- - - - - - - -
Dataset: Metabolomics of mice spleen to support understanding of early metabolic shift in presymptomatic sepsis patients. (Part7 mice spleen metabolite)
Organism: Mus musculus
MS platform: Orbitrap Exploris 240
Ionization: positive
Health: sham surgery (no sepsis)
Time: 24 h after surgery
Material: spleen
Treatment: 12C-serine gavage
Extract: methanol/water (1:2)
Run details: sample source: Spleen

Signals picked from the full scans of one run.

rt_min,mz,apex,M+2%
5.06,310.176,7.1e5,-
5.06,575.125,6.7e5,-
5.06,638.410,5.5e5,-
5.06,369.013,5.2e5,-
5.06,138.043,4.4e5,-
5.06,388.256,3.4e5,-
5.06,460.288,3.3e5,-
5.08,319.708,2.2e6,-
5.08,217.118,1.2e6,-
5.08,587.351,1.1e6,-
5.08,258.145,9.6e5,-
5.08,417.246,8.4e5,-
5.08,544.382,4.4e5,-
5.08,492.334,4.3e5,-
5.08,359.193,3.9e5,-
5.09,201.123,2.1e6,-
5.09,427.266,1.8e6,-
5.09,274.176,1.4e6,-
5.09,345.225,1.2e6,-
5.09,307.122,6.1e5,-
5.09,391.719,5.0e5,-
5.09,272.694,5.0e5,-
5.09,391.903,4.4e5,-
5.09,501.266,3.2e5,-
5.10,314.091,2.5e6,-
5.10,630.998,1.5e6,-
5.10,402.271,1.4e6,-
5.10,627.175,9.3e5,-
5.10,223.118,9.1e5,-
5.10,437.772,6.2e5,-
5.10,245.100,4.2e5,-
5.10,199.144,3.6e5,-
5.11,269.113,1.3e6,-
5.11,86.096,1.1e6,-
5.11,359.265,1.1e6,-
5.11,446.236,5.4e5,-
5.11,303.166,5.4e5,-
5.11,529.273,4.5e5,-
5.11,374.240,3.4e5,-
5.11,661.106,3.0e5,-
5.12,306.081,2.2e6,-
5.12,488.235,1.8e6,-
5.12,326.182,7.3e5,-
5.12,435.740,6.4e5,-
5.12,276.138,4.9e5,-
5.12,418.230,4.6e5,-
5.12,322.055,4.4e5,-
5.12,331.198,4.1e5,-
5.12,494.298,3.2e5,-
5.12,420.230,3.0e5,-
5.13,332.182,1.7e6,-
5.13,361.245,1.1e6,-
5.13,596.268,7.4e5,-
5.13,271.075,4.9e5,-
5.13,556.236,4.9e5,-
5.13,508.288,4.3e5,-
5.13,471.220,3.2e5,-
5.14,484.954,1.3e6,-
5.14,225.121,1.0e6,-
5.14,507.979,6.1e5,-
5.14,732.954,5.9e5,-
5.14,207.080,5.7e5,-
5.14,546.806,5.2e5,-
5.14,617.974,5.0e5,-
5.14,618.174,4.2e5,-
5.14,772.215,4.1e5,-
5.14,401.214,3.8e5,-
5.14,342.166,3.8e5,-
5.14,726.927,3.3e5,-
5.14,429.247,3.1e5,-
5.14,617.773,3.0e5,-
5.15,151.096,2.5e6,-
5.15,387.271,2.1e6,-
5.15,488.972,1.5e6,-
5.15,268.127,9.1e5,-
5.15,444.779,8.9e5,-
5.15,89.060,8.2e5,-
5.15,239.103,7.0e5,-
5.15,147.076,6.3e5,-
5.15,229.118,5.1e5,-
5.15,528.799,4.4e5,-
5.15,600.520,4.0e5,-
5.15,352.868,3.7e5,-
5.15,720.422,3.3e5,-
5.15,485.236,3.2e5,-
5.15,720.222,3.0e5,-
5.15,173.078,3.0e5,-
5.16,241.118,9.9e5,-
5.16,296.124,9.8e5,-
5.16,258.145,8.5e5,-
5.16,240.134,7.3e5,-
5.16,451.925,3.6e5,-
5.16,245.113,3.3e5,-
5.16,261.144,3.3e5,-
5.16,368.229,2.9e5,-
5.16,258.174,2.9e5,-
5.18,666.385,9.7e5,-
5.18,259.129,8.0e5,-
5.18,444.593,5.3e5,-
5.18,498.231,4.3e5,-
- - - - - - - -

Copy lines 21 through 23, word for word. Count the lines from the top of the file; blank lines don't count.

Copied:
5.08,217.118,1.2e6,-
5.08,587.351,1.1e6,-
5.08,258.145,9.6e5,-